Explaining the relevance and importance of the linked testing, Burfeind says: “We are in the early stages of building the capability to undertake kill web integration, where there's kinetic control nodes in the Continental US and personnel at the battlespace edge who are sensing and stuff like that, and we are very concerned about latency. You need to be able to test that, and this gives us a venue where we can test the latency impacted error rate and target location error across long distances.”

“This iteration of Orange Flag is a shining example of Test Flag enterprise collaboration. This event incorporated Skyborg experimentation into the combined Orange and Emerald Flag scenario, consistent with our charter to bring next-generation capability at the speed of relevance,” said Maj Gen Christopher Azzano, Air Force Test Center commander. The news release added: “Collaboration among the Test Flag events makes multi-domain test available to participants that require long-range integration or non-geo-centric locality models.”

Emerald Flag included air assets from the 40th Flight Test Squadron and the 85th Test and Evaluation Squadron. The USAF's brand-new F-15EX Eagle II also participated to stress its systems in this complex environment. “Being able to take the F-15EX with new software and new sensors and integrate it into a multi-domain atmosphere enabling kill chains is a win,” said Maj Ryan Stec, Emerald Flag air operations officer. “Through the planning and execution process, both developmental and operational tests learned valuable lessons to integrate more efficiently. We want this aircraft ready for the warfighter.”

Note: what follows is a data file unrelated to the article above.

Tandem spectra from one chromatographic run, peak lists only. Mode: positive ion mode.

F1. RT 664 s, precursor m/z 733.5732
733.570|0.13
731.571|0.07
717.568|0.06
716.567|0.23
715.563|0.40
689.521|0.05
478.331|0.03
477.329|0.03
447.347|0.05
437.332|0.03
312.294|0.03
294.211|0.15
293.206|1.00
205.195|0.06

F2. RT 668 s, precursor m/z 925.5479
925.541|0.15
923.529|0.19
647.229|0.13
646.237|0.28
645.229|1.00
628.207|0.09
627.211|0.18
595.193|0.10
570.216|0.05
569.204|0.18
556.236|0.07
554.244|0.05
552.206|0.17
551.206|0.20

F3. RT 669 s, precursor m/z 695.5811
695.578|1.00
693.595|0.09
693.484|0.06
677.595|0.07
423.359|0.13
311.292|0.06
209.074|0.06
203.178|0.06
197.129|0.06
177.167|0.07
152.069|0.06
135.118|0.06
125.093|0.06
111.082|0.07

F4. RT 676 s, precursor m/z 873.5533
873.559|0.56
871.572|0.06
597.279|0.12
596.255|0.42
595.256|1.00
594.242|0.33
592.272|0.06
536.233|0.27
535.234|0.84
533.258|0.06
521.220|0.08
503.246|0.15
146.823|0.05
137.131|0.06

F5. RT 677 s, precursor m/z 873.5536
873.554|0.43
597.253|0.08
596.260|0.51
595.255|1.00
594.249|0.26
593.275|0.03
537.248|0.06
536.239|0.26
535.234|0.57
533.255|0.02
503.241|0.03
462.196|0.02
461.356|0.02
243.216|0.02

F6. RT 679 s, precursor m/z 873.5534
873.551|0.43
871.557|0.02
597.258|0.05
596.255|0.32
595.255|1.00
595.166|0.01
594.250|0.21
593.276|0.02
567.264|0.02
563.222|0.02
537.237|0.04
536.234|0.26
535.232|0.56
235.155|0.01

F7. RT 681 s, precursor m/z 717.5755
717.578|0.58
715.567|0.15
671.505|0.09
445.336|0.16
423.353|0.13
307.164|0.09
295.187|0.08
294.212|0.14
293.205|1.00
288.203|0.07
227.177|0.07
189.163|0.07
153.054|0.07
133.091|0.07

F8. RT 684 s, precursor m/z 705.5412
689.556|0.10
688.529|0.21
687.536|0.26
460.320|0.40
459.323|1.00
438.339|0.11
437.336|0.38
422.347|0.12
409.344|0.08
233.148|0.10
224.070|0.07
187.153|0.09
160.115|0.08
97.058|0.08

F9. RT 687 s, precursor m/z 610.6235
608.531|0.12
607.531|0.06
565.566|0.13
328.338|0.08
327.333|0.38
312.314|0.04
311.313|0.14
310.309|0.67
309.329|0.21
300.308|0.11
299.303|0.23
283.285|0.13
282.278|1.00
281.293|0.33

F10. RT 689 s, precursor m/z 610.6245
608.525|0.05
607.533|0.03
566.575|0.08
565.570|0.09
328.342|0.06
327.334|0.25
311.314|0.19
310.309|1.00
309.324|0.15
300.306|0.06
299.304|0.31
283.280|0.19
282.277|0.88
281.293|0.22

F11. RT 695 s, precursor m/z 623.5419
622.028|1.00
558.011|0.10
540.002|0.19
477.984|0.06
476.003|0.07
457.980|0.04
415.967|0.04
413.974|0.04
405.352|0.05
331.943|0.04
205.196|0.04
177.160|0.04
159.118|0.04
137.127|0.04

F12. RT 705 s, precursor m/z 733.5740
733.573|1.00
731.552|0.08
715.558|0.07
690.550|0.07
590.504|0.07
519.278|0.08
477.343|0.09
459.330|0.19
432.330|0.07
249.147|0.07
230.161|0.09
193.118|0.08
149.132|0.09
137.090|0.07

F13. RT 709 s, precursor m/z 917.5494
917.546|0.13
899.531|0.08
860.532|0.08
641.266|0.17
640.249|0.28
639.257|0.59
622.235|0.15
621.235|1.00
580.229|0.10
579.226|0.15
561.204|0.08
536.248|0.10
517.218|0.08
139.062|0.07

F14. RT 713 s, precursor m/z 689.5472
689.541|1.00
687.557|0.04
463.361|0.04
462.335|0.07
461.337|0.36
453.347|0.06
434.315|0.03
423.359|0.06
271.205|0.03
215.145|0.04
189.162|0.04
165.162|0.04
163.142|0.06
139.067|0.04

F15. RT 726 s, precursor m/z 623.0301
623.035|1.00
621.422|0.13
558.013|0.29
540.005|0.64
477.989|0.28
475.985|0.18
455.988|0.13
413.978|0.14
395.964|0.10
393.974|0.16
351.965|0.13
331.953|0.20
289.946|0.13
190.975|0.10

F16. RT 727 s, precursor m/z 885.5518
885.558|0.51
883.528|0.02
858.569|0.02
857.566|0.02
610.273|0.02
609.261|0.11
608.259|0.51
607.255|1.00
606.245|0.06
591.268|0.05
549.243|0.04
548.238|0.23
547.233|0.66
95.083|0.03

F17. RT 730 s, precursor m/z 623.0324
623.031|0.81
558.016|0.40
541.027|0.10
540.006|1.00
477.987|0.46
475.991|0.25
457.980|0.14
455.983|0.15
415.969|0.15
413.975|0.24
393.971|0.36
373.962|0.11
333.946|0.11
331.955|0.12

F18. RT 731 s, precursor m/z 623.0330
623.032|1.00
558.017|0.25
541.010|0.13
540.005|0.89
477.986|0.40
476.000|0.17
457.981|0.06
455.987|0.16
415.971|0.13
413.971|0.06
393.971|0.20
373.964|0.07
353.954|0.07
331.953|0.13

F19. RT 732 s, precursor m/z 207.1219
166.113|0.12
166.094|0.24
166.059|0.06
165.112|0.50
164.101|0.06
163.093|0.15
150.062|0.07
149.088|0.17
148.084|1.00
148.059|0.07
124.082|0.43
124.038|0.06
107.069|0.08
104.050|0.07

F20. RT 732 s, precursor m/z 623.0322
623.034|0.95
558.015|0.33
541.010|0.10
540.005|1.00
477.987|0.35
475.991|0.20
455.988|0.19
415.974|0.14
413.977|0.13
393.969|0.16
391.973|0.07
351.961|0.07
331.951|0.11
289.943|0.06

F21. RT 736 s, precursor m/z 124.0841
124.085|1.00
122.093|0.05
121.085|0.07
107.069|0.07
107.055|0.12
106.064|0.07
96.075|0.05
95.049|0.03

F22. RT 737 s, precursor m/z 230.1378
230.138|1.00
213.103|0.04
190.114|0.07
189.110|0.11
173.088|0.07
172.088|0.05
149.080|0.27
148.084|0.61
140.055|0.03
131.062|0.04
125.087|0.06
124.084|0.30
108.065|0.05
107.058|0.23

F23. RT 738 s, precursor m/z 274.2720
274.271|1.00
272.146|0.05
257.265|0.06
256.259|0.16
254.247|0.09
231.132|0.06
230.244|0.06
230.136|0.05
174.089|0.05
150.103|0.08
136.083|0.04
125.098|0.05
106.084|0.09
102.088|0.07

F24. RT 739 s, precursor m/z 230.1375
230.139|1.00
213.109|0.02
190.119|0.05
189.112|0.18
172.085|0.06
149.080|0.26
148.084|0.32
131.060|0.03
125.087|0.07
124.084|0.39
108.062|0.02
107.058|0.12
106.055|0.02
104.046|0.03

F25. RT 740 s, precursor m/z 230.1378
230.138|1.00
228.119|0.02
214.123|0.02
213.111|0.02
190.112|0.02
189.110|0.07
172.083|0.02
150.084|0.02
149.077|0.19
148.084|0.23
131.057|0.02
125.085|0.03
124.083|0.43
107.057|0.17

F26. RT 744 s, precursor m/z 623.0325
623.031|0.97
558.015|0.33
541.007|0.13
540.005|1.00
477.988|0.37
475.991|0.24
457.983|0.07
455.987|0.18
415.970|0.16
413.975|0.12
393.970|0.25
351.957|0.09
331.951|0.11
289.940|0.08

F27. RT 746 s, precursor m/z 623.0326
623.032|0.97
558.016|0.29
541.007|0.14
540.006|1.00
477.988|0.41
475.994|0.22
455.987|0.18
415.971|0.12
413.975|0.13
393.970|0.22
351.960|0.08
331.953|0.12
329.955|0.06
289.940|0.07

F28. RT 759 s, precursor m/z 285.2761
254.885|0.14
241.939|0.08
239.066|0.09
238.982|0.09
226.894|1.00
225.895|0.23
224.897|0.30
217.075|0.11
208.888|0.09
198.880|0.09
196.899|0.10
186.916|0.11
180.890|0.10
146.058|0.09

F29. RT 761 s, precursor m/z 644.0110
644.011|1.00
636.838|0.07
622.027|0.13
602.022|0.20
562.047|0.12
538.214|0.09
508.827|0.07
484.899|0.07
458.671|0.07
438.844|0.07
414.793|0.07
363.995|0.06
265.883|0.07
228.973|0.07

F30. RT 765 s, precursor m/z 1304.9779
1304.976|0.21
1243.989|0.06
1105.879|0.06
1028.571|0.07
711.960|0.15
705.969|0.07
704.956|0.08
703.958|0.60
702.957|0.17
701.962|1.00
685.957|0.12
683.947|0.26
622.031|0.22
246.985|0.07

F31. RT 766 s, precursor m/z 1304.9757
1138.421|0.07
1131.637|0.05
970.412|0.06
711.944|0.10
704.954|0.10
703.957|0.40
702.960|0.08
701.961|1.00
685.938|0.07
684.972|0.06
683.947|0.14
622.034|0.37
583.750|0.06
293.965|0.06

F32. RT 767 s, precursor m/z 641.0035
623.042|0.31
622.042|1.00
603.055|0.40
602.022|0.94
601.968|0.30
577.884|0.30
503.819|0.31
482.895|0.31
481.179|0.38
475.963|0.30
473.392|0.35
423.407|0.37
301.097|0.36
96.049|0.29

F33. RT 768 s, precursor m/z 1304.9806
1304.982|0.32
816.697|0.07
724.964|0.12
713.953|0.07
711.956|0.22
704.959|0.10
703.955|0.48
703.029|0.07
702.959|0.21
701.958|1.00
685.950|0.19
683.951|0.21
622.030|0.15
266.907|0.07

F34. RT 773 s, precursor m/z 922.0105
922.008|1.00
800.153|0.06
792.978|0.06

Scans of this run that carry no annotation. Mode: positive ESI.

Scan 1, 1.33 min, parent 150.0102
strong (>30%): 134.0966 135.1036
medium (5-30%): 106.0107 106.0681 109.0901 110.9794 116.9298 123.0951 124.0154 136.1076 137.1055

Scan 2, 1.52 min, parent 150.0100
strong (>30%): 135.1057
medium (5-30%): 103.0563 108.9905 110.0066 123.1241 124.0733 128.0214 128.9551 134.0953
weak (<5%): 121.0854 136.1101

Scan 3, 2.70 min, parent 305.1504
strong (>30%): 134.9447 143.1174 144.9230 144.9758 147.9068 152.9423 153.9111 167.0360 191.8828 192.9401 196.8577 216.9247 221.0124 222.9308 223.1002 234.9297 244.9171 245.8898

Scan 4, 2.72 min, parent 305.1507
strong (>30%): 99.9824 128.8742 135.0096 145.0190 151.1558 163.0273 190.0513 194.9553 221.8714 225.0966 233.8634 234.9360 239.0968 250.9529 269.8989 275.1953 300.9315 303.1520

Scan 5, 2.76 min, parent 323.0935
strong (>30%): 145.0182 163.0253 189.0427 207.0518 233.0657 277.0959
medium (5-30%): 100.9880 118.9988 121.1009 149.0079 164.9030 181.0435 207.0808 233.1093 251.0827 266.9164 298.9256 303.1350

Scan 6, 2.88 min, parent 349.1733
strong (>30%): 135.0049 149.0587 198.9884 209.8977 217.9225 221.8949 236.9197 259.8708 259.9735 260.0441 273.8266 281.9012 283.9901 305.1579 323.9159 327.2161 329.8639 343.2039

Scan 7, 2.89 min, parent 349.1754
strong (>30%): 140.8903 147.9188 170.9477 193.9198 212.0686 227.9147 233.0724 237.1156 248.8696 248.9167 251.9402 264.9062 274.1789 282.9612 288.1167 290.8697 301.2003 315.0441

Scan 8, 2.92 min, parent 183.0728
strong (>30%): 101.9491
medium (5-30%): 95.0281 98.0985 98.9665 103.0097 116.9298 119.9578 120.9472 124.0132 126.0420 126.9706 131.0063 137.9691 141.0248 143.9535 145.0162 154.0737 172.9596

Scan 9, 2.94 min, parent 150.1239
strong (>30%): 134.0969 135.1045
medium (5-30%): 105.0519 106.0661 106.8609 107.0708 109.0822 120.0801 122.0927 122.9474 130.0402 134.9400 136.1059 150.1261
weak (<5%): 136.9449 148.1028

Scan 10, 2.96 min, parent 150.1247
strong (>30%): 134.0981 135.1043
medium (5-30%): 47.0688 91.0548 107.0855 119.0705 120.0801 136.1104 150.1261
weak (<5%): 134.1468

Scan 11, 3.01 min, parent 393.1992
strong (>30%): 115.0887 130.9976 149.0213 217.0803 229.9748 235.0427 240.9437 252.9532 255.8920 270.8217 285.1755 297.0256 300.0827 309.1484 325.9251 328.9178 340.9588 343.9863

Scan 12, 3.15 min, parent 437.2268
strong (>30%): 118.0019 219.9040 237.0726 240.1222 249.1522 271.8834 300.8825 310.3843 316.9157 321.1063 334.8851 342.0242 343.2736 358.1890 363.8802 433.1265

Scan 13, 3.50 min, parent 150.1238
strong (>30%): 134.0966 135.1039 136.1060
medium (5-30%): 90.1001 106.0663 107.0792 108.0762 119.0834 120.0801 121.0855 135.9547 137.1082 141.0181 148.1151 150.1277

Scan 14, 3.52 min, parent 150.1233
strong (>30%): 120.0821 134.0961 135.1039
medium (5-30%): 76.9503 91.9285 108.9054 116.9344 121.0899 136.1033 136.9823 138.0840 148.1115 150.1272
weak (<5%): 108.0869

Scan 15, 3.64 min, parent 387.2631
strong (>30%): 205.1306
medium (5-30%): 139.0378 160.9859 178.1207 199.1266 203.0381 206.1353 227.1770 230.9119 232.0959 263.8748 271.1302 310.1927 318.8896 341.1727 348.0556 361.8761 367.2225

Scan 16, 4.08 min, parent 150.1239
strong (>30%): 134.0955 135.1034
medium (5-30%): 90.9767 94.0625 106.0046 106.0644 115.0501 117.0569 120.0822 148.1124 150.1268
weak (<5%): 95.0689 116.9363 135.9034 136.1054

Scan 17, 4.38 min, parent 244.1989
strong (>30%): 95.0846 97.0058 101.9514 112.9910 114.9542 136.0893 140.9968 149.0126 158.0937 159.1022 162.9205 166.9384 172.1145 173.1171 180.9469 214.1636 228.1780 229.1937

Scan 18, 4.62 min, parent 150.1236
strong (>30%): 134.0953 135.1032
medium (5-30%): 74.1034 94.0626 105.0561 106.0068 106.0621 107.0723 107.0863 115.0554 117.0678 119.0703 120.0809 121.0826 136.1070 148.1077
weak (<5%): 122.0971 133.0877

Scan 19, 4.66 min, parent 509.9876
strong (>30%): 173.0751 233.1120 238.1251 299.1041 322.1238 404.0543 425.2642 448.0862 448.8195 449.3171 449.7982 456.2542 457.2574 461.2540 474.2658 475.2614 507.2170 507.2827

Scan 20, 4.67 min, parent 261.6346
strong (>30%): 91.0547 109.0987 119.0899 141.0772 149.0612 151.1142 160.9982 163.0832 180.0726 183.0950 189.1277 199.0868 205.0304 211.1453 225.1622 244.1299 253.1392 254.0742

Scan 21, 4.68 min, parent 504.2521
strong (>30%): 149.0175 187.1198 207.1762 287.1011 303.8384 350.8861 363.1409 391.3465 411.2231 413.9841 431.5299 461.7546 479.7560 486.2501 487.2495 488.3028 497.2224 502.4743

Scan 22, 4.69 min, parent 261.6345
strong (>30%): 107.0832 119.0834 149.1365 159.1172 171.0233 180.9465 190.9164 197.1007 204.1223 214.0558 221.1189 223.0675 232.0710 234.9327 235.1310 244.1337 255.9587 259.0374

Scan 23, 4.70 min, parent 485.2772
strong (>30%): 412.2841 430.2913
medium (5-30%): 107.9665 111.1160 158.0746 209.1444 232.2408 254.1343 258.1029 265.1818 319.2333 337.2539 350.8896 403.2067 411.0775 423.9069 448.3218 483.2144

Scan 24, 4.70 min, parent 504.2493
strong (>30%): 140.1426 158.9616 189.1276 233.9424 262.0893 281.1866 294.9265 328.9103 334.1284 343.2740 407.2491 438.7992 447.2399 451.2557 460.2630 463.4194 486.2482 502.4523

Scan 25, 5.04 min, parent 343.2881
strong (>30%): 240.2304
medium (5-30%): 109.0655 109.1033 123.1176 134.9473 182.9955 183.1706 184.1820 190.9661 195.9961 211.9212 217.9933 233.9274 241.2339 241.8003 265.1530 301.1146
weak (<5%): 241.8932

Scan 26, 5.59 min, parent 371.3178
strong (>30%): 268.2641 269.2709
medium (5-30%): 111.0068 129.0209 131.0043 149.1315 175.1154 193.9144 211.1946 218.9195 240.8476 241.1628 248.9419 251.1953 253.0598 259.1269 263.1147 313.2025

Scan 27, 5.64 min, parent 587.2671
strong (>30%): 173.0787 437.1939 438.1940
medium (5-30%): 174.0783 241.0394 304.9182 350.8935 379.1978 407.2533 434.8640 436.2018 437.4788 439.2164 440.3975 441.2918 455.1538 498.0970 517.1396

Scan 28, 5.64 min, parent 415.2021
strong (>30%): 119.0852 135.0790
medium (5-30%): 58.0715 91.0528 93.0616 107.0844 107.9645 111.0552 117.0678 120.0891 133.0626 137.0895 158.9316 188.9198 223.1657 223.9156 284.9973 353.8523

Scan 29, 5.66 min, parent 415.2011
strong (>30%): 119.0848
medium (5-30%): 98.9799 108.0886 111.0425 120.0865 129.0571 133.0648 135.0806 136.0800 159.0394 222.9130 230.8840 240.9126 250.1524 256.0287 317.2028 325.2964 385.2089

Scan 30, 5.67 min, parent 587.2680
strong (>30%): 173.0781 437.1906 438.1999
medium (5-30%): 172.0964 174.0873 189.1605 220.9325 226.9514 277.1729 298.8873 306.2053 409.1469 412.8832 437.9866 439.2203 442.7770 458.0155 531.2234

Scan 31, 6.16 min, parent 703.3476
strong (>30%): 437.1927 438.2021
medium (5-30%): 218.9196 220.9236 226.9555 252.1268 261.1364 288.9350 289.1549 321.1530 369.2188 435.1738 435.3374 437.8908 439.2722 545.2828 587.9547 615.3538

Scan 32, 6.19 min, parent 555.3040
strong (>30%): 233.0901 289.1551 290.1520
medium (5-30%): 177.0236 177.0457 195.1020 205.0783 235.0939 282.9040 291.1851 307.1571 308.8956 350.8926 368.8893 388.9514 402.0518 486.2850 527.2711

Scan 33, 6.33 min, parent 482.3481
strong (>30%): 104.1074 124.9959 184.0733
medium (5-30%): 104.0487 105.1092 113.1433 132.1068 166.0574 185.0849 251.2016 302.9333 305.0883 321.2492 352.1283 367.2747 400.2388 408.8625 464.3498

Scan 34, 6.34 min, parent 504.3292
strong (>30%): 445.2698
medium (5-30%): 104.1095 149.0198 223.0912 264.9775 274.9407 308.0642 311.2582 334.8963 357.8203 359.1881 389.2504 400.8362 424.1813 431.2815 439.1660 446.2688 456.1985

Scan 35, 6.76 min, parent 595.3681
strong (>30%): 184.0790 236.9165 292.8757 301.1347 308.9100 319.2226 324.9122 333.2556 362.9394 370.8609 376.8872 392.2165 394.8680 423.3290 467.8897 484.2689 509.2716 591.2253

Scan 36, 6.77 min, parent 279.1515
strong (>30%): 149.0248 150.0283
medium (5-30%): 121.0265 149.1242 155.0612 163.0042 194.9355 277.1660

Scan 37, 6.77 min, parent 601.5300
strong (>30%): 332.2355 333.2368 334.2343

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The USAF included its new F-15EX in Emerald Flag.

Unrelated to the long-distance linked element of the two events, the addition of Skyborg was one of a range of individual participant objectives. “This was the first known testing of an unmanned vehicle operated autonomously in a large force test event,” said Maj Daniel Prudhomme, Orange Flag Operations Director. Skyborg was flown from the General Atomics facility at El Mirage, near Palmdale, in California. In addition, just about every fighter type in the US inventory, along with a single B-52H and a B-1B were also crammed into the R-2508 complex for the Orange Flag event — so it was a complex air picture.

“The big thing for us during our Orange Flag part from a test capability was autonomy,” said Burfeind. “We understand autonomy is a part of the Department of Defense roadmap for combat capability, so as a Test Flag enterprise we must make sure we are ready to force those programs to think about integration early on. Providing these programs opportunities to look at integration regardless of technical readiness level is incredibly important for future value to the warfighter.”